Re:Setting up an 80 liter

David Rabelius <t91dre at student_tdb.uu.se> wrote March 15

...........<First paragraph snipped>

.....>I am about to set up a 80 l (Thats the way we measure volume in Sweden, I
>think it equals about 20 gallons) planted tank. I'm wondering about what
>substrate to use, How deep it should be and so on. Should I use gravel
>only, or mix it with something like laterite or clay, or should I first
>have a layer of laterite and gravel on top or... ? Are there different
>kinds of laterite ?
>Any help on this topic is appreciated.
A lot depends on how much importance you want to give to the plants as
opposed to the fish.  At one end of the scale is a tank with no fish and
plants plus Daphnia and snails to keep the algae under control.  At the
other end is a tank where the fish are the important element and you would
like to have a live plant or two as decoration.

Let me assume you want to give the plants more importance than the fish,
but would like to have a few fish in the tank, also.  In this case, there
are some generalities that apply:

        1. Keep the fish load light.  The ratio of plant biomass to fish
biomass should be high.  You want to start with an especially light load of
fish.  Once the plants are well established, and the water stays clear, you
can cautiously add more fish.

        2. The plants will need a source of iron.  Many people on this list
are believers of using laterite and substrate heating.  Some swear by the
former, but not the latter.  I am not convinced that ordinary topsoil isn't
just as good as laterite as an iron source, and I don't believe that
substrate heating is necessary for good growth. (I enjoy my eccentric
status!) I would recommend getting ordinary topsoil and mixing water
gradually with it in a pot or bowl with much kneading until you have the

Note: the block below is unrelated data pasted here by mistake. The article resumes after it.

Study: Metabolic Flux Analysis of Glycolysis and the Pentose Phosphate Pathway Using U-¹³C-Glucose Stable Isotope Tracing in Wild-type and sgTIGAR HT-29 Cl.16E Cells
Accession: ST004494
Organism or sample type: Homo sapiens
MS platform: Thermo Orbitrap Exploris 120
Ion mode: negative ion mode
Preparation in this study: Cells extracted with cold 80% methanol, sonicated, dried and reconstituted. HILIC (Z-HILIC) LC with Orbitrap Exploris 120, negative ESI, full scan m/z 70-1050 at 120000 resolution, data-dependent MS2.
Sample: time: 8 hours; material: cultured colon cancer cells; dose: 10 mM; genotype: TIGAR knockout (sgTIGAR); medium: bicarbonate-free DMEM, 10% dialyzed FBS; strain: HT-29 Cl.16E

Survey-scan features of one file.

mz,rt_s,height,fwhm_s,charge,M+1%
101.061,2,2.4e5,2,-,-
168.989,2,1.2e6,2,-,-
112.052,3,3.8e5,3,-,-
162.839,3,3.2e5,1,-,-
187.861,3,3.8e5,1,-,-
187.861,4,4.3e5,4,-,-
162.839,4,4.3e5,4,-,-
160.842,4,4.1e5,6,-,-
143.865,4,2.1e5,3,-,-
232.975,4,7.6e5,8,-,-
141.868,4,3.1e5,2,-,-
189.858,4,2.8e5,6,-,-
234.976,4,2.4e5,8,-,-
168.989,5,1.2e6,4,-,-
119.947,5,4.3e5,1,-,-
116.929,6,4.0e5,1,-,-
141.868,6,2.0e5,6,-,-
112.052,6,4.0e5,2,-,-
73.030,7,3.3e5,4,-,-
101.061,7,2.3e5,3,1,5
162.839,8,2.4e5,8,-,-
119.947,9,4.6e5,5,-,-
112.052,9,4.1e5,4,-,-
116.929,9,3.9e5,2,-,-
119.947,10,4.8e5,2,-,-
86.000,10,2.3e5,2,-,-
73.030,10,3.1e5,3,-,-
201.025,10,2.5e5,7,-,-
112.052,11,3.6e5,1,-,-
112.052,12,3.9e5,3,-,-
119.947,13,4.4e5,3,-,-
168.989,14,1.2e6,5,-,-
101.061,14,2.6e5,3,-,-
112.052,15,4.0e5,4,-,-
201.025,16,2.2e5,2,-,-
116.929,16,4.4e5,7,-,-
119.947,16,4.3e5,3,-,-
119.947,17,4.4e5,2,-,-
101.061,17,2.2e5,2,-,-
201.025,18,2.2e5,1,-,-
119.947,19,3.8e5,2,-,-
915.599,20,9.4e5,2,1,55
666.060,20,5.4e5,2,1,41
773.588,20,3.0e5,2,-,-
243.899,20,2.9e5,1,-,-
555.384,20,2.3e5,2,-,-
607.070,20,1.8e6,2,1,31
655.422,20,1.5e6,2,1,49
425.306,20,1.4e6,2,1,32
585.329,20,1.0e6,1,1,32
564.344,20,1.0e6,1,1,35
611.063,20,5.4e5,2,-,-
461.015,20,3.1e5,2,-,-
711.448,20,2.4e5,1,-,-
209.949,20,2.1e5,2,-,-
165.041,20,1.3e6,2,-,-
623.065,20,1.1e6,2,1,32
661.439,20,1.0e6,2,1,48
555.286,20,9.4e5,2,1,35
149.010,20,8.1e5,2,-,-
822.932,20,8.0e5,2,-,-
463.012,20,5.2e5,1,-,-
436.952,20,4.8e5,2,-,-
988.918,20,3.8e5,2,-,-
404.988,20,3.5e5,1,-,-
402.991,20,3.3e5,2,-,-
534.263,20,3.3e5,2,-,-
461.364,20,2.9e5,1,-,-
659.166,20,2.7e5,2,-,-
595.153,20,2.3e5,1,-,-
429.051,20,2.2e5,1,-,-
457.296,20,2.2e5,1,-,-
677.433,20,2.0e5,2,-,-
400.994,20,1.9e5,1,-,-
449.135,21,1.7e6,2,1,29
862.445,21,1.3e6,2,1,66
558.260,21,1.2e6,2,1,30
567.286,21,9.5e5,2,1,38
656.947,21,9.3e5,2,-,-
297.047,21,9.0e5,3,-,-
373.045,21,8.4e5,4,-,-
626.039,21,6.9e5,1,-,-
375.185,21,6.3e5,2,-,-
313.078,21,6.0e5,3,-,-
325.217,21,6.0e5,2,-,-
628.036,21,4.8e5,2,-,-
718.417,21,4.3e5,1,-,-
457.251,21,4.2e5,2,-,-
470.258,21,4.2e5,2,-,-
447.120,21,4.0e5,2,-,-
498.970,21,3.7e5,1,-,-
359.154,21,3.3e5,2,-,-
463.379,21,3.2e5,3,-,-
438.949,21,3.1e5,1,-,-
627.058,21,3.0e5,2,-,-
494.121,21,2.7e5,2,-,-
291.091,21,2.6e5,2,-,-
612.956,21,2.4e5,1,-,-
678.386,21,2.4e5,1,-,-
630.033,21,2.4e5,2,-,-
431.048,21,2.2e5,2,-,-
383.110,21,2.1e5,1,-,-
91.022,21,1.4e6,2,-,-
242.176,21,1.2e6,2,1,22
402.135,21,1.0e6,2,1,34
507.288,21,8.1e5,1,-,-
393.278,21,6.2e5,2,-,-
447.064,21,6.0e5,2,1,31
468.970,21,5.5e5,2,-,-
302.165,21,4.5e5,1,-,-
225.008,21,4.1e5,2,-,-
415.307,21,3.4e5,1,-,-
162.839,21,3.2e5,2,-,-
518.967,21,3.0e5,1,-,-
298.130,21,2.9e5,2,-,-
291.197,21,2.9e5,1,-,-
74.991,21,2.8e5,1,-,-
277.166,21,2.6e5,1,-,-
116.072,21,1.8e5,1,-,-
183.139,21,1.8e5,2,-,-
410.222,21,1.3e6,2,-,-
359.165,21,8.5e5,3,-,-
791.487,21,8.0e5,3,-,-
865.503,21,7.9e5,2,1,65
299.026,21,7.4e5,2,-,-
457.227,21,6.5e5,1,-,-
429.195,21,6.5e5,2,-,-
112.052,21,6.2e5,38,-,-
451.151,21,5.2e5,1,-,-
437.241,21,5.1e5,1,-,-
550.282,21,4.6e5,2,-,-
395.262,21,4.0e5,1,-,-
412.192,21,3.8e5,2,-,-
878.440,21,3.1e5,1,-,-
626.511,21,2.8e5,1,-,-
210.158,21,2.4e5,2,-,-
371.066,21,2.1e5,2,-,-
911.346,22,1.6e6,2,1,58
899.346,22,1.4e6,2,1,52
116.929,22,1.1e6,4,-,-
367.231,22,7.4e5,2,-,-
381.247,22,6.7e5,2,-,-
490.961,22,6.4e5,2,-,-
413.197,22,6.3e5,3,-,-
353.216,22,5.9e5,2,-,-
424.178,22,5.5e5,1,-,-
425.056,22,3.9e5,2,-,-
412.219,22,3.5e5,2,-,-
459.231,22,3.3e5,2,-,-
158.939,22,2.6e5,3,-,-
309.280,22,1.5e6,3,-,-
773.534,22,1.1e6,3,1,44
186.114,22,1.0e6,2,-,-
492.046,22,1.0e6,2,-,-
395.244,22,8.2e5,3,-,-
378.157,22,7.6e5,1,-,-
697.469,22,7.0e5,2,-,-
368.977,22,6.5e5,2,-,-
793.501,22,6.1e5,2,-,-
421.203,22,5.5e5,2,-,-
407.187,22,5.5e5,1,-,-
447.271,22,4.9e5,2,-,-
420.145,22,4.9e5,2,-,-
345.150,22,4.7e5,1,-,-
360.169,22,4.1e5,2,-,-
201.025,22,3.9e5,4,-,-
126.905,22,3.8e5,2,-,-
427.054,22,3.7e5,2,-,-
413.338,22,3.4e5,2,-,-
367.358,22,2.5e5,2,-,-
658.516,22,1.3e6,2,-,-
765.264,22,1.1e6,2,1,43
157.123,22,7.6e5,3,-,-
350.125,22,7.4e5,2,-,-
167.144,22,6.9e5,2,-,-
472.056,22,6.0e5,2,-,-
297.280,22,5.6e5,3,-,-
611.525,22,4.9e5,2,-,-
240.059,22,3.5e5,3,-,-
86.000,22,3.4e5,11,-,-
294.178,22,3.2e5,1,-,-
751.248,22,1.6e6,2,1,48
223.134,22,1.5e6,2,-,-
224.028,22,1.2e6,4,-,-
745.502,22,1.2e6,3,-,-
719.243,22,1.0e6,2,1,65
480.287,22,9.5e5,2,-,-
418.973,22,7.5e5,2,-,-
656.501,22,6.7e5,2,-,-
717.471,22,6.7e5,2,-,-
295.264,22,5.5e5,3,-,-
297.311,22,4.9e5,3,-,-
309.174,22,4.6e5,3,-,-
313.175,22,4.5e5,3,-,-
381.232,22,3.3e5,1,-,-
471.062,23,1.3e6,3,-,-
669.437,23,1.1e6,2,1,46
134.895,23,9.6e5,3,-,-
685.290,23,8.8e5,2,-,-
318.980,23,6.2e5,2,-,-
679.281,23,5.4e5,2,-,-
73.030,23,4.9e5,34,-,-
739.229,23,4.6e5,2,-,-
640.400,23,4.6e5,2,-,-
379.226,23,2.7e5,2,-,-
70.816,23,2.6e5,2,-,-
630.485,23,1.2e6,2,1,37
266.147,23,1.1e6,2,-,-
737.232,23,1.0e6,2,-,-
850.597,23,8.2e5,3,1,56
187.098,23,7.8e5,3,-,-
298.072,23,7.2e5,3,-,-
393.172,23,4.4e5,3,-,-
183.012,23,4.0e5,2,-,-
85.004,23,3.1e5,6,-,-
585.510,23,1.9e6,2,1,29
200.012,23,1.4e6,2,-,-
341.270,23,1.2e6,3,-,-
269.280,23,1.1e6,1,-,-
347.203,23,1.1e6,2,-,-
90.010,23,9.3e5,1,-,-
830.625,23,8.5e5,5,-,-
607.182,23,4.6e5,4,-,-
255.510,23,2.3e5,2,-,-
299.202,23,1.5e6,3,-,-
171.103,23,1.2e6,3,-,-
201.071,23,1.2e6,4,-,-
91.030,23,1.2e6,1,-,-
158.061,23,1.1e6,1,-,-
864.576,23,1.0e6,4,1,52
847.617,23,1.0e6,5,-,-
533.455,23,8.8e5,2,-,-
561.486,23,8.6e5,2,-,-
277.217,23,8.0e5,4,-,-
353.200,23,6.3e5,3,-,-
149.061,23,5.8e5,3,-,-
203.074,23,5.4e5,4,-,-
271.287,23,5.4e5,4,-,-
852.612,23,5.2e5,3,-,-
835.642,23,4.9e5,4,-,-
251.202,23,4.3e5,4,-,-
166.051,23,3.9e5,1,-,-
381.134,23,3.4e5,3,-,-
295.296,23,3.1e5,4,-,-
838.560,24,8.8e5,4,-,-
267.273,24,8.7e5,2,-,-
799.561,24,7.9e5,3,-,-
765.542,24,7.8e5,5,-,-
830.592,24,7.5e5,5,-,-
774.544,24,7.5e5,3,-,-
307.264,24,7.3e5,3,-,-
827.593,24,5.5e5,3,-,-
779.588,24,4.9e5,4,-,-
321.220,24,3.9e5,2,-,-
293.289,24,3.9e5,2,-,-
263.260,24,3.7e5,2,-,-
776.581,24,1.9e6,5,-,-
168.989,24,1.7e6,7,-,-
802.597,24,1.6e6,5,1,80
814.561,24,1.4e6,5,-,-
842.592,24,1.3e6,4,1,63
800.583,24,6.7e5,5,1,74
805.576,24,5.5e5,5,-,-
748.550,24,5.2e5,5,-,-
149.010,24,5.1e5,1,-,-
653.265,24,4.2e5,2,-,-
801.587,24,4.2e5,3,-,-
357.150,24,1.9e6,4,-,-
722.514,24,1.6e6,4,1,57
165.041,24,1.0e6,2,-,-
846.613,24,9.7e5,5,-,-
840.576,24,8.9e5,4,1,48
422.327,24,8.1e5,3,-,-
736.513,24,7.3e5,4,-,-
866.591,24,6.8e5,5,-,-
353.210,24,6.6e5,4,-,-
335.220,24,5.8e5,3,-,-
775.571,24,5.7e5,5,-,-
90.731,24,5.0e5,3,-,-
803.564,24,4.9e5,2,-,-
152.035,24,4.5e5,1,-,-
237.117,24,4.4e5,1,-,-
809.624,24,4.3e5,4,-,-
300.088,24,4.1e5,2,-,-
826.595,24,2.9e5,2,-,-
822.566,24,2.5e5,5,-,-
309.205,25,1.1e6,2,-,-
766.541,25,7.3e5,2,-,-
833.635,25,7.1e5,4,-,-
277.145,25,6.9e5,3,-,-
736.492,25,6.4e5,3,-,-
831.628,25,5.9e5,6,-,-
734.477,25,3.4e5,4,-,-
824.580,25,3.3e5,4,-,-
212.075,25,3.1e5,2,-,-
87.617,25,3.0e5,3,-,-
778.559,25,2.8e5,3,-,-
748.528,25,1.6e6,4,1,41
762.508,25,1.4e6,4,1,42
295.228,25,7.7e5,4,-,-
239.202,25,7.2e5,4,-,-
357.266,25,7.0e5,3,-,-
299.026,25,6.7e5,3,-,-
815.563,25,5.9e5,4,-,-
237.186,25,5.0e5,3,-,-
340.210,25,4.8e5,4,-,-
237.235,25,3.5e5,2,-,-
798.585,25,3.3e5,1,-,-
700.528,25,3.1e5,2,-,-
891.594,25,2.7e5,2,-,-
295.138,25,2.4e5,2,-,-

consistency of thick soup.  Pour this through screening to strain out roots
and other objects.  Put about 1 centimeter of this "soil soup" in the
bottom of your tank and then cover it with several inches of gravel.  (No
undergravel filter, of course!)

        3. Get your plants established and growing before you get any fish
at all.  Vallisneria, sword plants, and Hygrophila are good starter plants,
because they grow fairly rapidly.  After these plants are established, you
can prune them back and put in slower growing genera, such as Cryptocoryne
or Anubias.  I would recommend some ramshorn snails to keep soft, attached
types of algae under control. There is likely to be an algae bloom until
the plants get well established.

        4. If algae is taking over, cut back on your fish load, and the
amount of food you are putting in.   If that doesn't work, cut back on the
light, as a last resort.  If algae is not taking over and the plants are
well established, give them plenty of light.  For your tank, this could be
two or three 20 watt fluorescent tubes.

This is only one of many ways to grow aquatic plants. My leanings are
definitely towards low-tech, DIY (Do It Yourself).  There are many other
very successful growers of aquatic plants on this list that have different

Good luck!

Paul Krombholz                  Tougaloo College, Tougaloo, MS  39174